Anthropomorphism-when animals or non-human characters are given human characteristics. Anthropomorphism is slightly different from personification, which is describing an object using human characteristics. Anthropomorphism is actually having the animal or object behave as if it is human.
In the Disney film, Beauty and the Beast, the clock (Cogsworth), candlestick (Lumier), and the teapot (Mrs. Pots) all act and behave as if they are human beings.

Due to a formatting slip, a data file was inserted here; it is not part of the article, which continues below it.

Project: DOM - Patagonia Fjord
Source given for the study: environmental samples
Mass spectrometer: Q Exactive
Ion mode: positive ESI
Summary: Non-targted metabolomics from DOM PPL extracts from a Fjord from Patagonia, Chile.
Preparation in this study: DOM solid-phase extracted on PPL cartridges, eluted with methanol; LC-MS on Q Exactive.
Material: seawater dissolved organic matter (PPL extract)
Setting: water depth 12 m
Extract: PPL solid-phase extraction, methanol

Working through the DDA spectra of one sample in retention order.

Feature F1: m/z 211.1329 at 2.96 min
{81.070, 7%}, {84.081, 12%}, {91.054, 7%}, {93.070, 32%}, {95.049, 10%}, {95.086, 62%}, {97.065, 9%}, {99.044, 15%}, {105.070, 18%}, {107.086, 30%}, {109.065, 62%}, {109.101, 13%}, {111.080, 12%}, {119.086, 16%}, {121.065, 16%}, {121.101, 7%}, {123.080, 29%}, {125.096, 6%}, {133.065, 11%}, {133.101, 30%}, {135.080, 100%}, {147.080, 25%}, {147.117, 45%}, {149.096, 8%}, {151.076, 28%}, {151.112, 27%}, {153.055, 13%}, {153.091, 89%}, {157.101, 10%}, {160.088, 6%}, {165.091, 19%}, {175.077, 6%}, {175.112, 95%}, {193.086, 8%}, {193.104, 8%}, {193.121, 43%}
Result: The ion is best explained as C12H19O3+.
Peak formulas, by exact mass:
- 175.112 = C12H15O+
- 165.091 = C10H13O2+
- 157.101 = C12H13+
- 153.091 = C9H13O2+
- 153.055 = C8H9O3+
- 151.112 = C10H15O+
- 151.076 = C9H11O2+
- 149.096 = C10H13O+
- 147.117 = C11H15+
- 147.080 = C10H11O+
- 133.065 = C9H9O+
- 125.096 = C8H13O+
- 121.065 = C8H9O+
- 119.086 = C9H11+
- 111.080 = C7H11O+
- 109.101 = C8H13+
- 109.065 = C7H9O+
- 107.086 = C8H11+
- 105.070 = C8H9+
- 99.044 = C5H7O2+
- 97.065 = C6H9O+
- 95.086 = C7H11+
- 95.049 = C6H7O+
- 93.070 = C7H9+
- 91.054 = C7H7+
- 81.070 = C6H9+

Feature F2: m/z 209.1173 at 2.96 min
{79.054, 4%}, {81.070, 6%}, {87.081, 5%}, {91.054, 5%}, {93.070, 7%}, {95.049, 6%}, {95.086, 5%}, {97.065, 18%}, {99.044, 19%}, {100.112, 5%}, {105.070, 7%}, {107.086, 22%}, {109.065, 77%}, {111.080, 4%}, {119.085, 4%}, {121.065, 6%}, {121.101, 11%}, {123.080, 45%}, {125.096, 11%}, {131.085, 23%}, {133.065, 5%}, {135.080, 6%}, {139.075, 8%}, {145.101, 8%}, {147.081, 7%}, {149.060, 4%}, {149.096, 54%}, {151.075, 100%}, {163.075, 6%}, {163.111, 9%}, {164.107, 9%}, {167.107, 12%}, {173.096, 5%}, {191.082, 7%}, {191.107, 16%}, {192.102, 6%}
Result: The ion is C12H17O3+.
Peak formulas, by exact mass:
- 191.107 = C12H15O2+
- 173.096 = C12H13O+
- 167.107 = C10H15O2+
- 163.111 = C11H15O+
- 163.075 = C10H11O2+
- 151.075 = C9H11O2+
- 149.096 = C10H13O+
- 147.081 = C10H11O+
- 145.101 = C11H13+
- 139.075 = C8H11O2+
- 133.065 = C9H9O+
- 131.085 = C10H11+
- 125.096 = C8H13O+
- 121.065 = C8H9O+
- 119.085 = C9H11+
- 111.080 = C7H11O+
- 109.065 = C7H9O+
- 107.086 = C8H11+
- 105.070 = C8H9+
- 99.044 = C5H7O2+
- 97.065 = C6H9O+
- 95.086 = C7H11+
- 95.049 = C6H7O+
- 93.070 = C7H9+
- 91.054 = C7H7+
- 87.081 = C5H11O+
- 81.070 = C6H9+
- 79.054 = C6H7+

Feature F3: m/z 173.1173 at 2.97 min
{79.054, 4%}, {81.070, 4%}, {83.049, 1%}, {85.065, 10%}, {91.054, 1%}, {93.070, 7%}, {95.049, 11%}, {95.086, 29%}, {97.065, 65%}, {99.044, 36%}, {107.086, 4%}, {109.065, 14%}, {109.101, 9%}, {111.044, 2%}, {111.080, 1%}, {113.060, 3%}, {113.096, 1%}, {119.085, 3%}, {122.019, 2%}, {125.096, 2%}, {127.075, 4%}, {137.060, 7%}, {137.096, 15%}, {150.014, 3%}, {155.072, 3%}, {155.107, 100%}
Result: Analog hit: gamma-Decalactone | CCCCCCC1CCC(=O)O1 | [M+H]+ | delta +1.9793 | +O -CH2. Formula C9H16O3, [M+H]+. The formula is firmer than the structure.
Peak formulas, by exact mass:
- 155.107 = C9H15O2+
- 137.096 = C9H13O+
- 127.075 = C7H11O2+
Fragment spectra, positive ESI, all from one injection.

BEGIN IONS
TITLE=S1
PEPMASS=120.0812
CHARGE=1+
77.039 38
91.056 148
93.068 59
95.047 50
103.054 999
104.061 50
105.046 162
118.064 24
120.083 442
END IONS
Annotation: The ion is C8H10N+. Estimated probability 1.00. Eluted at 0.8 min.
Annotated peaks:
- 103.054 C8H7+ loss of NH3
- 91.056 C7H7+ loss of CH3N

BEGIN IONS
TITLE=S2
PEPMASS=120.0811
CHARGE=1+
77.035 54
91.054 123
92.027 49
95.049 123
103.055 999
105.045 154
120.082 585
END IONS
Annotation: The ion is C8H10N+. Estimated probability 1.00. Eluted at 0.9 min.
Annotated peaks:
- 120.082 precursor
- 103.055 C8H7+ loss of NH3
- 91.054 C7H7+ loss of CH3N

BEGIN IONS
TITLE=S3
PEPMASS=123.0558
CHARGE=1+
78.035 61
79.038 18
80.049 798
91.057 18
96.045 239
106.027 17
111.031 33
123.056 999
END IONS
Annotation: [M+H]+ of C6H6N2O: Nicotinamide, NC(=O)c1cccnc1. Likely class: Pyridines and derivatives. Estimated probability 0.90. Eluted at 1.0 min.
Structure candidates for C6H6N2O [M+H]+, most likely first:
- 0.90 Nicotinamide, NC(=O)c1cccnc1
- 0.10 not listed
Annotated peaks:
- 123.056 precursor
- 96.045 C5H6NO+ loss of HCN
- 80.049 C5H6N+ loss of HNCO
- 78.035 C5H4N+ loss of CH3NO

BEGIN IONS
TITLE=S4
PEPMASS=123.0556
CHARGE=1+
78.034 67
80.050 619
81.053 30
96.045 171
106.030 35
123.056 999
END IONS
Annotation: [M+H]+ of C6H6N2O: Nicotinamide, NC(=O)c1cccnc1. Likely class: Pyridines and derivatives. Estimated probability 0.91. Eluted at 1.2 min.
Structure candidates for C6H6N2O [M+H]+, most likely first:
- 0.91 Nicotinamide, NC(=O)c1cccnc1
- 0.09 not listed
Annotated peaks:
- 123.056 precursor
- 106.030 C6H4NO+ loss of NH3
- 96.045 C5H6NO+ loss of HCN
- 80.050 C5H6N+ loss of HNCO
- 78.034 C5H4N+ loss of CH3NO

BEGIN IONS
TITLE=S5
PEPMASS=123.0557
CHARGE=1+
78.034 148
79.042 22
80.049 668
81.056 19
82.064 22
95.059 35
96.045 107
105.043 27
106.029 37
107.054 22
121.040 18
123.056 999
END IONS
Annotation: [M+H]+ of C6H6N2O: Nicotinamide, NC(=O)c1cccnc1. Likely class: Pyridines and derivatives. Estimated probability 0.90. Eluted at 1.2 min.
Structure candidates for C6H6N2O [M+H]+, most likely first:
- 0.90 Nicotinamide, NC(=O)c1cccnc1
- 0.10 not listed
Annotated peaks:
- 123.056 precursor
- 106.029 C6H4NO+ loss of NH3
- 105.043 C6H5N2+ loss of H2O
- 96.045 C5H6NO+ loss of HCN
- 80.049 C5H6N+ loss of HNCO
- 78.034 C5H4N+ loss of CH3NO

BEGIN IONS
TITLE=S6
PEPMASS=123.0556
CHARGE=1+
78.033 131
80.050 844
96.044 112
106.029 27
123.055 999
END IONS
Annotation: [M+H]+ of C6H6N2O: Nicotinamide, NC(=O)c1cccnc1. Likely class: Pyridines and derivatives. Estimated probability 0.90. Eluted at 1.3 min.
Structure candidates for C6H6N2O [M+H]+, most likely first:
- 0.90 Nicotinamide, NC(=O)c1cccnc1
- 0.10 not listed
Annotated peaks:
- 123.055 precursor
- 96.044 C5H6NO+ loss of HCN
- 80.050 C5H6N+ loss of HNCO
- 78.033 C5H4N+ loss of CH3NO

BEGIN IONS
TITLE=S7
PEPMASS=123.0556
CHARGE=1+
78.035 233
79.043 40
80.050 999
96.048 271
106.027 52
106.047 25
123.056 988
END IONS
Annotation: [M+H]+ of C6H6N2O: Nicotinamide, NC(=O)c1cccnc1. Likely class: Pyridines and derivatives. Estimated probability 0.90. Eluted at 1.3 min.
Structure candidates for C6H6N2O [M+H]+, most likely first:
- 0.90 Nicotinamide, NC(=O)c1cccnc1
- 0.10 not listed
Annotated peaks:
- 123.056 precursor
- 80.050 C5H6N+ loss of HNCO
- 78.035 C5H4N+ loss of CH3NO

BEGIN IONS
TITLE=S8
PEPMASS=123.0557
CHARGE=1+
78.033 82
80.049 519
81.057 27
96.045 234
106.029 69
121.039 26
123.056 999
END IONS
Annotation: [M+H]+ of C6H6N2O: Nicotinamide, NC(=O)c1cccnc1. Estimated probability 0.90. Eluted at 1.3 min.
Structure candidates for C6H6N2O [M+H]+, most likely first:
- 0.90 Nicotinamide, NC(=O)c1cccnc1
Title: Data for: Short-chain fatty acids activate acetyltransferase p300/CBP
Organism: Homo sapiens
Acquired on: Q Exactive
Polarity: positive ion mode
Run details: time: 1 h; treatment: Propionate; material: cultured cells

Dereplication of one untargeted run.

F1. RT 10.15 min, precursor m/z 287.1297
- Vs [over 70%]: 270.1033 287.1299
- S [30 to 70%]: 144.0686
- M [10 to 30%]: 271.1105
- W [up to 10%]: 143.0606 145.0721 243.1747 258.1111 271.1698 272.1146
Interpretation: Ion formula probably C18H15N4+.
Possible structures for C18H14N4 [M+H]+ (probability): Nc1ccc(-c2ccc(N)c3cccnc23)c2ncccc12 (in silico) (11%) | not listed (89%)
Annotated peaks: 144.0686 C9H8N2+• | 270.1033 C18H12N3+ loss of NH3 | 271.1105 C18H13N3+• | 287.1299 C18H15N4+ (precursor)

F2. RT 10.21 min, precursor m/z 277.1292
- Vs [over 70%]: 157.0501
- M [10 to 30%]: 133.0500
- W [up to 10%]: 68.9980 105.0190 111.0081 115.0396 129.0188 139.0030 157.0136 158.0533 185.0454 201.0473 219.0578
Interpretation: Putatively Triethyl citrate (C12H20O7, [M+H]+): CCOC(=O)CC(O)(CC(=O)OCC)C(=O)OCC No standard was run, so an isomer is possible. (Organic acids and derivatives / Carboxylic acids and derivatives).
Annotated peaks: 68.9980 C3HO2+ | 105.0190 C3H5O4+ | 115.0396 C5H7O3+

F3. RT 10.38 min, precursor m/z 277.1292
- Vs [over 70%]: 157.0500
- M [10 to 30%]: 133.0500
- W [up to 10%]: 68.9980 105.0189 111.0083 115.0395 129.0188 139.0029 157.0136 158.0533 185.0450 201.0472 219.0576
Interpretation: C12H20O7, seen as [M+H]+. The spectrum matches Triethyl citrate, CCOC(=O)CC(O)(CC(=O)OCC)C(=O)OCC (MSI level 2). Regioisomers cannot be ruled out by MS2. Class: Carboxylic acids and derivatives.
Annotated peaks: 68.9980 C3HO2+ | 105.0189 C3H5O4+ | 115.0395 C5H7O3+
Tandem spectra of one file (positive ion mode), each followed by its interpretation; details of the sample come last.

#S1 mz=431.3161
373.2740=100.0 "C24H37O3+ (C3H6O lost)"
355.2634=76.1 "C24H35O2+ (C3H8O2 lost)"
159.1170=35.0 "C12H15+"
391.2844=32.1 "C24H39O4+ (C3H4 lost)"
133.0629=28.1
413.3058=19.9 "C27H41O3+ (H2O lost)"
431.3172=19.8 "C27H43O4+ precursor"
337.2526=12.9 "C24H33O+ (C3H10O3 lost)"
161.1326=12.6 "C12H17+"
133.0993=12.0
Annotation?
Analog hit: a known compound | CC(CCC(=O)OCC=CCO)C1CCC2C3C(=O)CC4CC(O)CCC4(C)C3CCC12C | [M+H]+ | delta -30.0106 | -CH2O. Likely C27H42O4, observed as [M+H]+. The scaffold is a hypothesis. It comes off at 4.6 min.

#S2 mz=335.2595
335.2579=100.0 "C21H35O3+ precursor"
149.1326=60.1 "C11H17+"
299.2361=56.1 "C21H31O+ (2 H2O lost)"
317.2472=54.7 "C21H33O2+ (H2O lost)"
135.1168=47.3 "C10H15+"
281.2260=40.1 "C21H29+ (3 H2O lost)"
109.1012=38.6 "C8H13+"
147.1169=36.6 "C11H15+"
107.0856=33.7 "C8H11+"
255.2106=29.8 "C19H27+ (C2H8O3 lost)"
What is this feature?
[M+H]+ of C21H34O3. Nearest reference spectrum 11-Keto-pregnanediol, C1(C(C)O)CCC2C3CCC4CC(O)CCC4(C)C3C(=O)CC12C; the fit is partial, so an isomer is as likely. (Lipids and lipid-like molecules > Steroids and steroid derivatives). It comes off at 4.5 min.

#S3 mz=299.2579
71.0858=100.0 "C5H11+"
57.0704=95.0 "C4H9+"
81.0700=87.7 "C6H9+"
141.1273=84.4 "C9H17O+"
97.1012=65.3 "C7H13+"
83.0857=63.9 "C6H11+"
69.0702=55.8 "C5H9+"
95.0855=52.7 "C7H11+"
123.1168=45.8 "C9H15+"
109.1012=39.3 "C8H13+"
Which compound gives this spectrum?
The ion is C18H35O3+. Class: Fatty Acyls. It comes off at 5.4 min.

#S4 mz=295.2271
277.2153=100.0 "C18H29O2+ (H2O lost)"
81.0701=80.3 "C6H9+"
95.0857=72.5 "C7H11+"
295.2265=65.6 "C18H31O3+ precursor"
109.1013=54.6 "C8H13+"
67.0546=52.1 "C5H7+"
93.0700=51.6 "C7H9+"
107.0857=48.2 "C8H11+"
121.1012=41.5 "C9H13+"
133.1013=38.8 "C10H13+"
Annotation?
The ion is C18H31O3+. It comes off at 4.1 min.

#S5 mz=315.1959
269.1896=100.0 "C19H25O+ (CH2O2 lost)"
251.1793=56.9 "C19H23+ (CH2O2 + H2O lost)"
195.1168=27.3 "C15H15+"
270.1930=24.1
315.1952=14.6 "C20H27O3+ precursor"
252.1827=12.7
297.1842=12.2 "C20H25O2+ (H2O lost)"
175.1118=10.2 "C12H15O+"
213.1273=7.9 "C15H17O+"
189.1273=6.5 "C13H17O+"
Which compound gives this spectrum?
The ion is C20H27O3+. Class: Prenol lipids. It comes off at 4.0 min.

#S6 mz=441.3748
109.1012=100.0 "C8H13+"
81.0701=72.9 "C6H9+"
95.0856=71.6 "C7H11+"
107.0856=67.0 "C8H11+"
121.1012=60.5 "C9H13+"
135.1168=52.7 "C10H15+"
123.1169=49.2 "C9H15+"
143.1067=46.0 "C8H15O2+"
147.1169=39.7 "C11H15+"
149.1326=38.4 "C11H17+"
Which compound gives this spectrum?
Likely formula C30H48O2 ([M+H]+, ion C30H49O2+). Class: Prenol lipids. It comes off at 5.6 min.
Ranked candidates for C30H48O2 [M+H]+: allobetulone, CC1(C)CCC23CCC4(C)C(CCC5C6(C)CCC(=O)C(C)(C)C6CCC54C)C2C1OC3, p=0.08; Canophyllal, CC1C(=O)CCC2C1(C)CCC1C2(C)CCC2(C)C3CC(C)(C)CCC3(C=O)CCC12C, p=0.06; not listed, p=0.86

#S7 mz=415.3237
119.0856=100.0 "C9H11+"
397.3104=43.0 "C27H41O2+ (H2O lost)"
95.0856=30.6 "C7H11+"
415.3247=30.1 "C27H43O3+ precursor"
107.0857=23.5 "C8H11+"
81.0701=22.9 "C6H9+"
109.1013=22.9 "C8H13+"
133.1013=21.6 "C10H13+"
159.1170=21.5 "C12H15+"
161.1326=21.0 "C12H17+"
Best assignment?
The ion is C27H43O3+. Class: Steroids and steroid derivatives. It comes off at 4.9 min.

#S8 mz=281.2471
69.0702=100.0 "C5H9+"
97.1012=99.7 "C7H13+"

In the novel Animal Farm, by George Orwell, the characters are all animals. For example, old Major, a pig, has a dream where all animals are free from the tyranny of the farmer.
Many classic Disney characters are anthropomorphized:
- Mickey and Minnie Mouse
- Donald and Daisy Duck
- Goofy and Pluto
In the Beatrix Potter tale of Peter Rabbit, Peter lives with his mother and sisters in a "home," he wears clothing, he cries when he is trapped in Mr. McGregor's garden, and his mother punishes him by not giving him good things to eat for dinner.
Many fables and fairy tales feature anthropomorphism. For example, think of Aesop's fable about the Tortoise and the Hare.
Literary Terms Examples